Achival record or mindfulness practice: painting the southwest coast of Canada

Am I archiving our southwest coast of Canada in my paintings?

The very idea has my hands go clammy and a coolness run from tailbone up to the very crown of my head. What a strange assumption I at first thought! But then it came up a couple of more times. But the concept is no longer presented as a question.

“You are creating archival records of these beautiful trees and seascapes!”

Northeasterly Morning Strait of Georgia Mayne Island BC 20 x 40 inch oil on canvas by Terrill Welch

It is a concerning accusation, at least by definition…

“In general, archives consist of records that have been selected for permanent or long-term preservation on grounds of their enduring cultural, historical, or evidentiary value.” (Wikipedia)

I am more than a bit squeamish about the idea that my paintings might be considered historical evidence collected to preserve something that no longer exists. I have held higher hopes than this for the influence of these works! I have had no intention of creating historical records with my brush. Instead, I have wanted to create a desire to preserve and protect the land, the sea and our humanity that knowingly or unknowingly rely on them. I want to strengthen our direct relationship and connection with our natural environment, pure and yet not so simple it seems.

Have I failed if the paintings, even before I am dead, even before this fragile environment is damaged beyond repair, are being considered as important historical archival documents?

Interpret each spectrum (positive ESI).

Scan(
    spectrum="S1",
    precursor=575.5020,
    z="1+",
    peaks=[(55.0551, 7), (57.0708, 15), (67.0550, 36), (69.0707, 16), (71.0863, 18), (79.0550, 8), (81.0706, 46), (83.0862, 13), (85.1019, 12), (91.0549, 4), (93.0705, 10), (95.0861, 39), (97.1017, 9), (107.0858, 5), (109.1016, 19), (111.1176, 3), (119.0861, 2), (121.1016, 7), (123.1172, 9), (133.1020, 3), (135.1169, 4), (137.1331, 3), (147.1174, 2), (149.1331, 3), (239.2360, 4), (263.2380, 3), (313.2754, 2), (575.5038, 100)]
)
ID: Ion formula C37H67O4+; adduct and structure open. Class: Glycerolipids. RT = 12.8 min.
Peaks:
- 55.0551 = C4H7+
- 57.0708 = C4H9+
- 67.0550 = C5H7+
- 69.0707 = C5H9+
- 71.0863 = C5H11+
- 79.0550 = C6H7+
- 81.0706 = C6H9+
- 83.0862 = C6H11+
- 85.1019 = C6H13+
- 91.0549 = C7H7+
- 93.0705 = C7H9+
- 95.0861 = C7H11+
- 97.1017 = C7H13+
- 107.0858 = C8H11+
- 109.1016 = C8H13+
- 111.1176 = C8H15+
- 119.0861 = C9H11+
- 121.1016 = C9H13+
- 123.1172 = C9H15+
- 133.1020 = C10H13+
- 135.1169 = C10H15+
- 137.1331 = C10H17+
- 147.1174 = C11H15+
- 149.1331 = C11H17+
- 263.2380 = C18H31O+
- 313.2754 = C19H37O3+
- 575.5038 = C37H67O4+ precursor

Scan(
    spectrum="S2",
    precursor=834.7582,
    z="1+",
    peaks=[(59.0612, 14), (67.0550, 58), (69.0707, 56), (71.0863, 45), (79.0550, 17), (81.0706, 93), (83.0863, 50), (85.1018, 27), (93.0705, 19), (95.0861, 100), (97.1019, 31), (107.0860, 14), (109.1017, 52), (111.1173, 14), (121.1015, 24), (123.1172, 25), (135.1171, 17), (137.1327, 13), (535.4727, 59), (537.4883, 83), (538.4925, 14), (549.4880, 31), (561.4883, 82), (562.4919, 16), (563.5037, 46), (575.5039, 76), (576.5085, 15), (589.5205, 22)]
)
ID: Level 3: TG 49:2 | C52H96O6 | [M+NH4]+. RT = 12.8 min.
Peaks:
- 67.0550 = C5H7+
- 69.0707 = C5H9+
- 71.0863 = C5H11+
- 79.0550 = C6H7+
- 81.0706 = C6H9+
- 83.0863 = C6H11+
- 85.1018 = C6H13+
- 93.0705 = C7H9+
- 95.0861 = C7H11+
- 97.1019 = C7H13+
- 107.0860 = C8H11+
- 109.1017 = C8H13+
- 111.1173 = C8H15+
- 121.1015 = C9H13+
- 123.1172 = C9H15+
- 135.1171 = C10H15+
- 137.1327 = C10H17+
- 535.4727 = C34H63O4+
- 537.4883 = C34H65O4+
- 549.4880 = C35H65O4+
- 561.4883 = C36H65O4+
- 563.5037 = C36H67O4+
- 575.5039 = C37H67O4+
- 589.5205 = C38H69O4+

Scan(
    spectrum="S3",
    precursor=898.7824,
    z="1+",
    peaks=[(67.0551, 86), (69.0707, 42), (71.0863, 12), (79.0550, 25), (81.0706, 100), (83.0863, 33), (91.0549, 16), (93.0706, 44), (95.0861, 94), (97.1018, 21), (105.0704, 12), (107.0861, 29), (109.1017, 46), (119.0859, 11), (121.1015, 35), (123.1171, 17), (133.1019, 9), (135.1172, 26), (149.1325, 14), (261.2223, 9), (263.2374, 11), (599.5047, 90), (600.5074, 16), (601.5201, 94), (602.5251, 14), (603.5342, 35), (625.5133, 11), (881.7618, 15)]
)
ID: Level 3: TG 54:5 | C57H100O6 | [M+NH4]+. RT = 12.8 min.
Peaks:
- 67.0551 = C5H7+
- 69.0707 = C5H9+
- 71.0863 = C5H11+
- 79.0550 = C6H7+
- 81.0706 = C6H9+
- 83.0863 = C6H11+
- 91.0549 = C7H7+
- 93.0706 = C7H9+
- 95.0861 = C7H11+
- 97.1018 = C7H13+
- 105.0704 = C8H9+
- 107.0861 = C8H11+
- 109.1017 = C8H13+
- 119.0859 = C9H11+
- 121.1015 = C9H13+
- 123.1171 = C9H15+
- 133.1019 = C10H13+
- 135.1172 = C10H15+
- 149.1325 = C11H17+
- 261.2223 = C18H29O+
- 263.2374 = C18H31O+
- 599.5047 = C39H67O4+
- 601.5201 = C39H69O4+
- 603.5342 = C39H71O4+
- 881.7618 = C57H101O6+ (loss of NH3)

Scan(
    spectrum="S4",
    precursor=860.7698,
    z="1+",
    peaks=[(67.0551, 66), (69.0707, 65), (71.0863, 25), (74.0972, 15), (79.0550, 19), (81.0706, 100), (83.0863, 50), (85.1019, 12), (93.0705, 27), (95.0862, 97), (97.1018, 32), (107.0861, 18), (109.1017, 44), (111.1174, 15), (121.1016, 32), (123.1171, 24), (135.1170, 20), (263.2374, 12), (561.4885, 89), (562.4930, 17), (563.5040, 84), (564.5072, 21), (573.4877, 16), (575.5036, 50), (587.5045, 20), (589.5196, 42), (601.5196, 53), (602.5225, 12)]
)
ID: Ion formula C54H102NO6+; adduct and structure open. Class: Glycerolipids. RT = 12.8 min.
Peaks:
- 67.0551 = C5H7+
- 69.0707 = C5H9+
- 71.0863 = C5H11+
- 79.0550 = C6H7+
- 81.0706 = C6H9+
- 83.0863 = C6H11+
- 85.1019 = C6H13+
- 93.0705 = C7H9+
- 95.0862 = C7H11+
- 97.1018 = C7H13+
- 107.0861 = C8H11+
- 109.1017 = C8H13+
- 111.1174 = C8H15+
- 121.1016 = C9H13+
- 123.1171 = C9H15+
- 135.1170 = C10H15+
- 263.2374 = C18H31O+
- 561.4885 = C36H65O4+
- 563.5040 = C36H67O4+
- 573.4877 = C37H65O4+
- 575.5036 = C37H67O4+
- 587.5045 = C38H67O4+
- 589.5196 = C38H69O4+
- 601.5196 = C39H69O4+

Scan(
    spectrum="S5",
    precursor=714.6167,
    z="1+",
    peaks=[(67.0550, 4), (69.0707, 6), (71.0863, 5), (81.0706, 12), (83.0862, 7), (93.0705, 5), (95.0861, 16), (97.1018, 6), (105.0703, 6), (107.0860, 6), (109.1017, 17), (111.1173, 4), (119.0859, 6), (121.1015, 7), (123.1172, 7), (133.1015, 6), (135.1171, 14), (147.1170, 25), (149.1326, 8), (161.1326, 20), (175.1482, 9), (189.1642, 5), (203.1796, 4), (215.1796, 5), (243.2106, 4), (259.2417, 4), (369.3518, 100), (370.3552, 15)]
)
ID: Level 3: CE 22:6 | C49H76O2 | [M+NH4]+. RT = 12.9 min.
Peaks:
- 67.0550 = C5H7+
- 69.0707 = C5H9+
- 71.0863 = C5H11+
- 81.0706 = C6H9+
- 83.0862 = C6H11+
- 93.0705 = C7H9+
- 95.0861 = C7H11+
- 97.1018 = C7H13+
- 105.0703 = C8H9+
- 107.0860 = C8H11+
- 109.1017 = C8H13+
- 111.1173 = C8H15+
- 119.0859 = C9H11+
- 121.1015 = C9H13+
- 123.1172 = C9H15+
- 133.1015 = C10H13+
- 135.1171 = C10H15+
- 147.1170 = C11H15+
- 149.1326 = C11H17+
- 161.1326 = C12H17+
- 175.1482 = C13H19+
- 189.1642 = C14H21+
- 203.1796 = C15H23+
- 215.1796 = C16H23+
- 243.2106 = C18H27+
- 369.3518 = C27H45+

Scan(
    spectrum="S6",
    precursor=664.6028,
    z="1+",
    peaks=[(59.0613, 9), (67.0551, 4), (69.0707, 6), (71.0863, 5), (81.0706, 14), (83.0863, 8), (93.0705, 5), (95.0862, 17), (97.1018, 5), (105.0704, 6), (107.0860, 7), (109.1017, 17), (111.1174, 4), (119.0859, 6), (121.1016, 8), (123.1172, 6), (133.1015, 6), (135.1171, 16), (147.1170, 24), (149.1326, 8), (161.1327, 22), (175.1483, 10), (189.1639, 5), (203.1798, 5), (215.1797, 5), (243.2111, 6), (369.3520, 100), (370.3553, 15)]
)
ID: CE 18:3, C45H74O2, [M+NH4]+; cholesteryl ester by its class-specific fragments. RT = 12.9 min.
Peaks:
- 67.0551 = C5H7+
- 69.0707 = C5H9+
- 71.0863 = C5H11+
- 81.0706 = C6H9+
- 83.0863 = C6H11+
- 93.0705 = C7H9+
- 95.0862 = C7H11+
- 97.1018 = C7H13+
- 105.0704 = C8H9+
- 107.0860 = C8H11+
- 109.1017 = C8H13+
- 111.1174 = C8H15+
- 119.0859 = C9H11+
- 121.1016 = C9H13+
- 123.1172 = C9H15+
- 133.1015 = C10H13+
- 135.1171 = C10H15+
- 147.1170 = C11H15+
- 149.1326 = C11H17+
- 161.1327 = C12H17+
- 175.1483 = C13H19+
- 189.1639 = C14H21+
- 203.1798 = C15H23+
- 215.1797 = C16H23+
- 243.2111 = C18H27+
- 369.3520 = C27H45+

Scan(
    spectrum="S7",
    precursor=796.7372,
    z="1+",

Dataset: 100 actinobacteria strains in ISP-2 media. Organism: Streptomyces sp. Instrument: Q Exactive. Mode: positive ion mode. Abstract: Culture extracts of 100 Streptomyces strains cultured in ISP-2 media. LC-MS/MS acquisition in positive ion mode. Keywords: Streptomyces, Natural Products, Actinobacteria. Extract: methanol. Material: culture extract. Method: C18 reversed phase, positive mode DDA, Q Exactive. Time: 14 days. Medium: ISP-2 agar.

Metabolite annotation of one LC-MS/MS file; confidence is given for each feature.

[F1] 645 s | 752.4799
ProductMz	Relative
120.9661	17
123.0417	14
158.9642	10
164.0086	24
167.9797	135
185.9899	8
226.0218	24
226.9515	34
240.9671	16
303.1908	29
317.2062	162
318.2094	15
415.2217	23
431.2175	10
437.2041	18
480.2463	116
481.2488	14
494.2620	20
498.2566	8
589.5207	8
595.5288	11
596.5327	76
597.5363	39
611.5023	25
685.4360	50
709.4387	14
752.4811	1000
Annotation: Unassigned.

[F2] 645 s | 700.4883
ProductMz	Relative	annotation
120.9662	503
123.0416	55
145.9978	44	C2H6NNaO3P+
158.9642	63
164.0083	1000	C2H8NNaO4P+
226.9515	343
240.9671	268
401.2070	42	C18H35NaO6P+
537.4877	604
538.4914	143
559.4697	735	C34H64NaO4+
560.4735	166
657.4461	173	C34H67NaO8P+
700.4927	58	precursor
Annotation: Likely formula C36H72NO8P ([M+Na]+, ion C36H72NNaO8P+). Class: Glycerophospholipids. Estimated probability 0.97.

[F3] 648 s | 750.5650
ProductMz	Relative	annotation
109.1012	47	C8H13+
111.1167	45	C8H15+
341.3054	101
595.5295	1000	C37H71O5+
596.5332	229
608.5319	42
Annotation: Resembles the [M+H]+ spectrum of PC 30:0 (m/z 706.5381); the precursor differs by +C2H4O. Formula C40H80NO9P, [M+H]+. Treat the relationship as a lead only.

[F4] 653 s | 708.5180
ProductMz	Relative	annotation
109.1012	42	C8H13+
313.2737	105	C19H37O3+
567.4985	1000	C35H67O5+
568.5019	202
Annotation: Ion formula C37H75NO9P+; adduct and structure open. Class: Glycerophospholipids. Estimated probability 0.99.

As our Canadian federal government agrees to buy an obsolete, yet-to-be-built twinning pipeline from big oil stakeholders for a whopping 4.5 billion of taxpayer dollars while the Provinces and First Nations head for the courts, I am going to go paint!

I am going to drive to my location in my 2012 Subaru Outback with my water-mixable, vegetable oil, paints that use no solvents. Yes, as you can see, I find this sustainability and transition to clean energy complicated. Yet, I trust we will get there or parish trying. (These are the only two options really.)

I am going it go paint, not as an act of creating a historical record but as a meditation, an act of mindfulness in appreciation of what is.

Therefore, I beg of you – experience these paintings as reminders of what we need to protect rather than coveted records of something that will likely disappear, through oil spills, through climate change, through our collective lack of regard! A painting is nothing, absolutely nothing, in comparison to the real thing – in comparison to you experiencing the ordinary moments in an ordinary day somewhere on the southwest coast of Canada. This I am sure of!

Summer Lowtide Morning 16 x 20 inch oil on canvas plein air by Terrill Welch Aug 17 2017 IMG_0461

May the Salish sea breeze ruffle your hair as starfish wink in the low tide, speckled with seagulls, seals, leaping orcas and children playing in the pools of warm water while grandparents watch from under the shade of an old arbutus tree.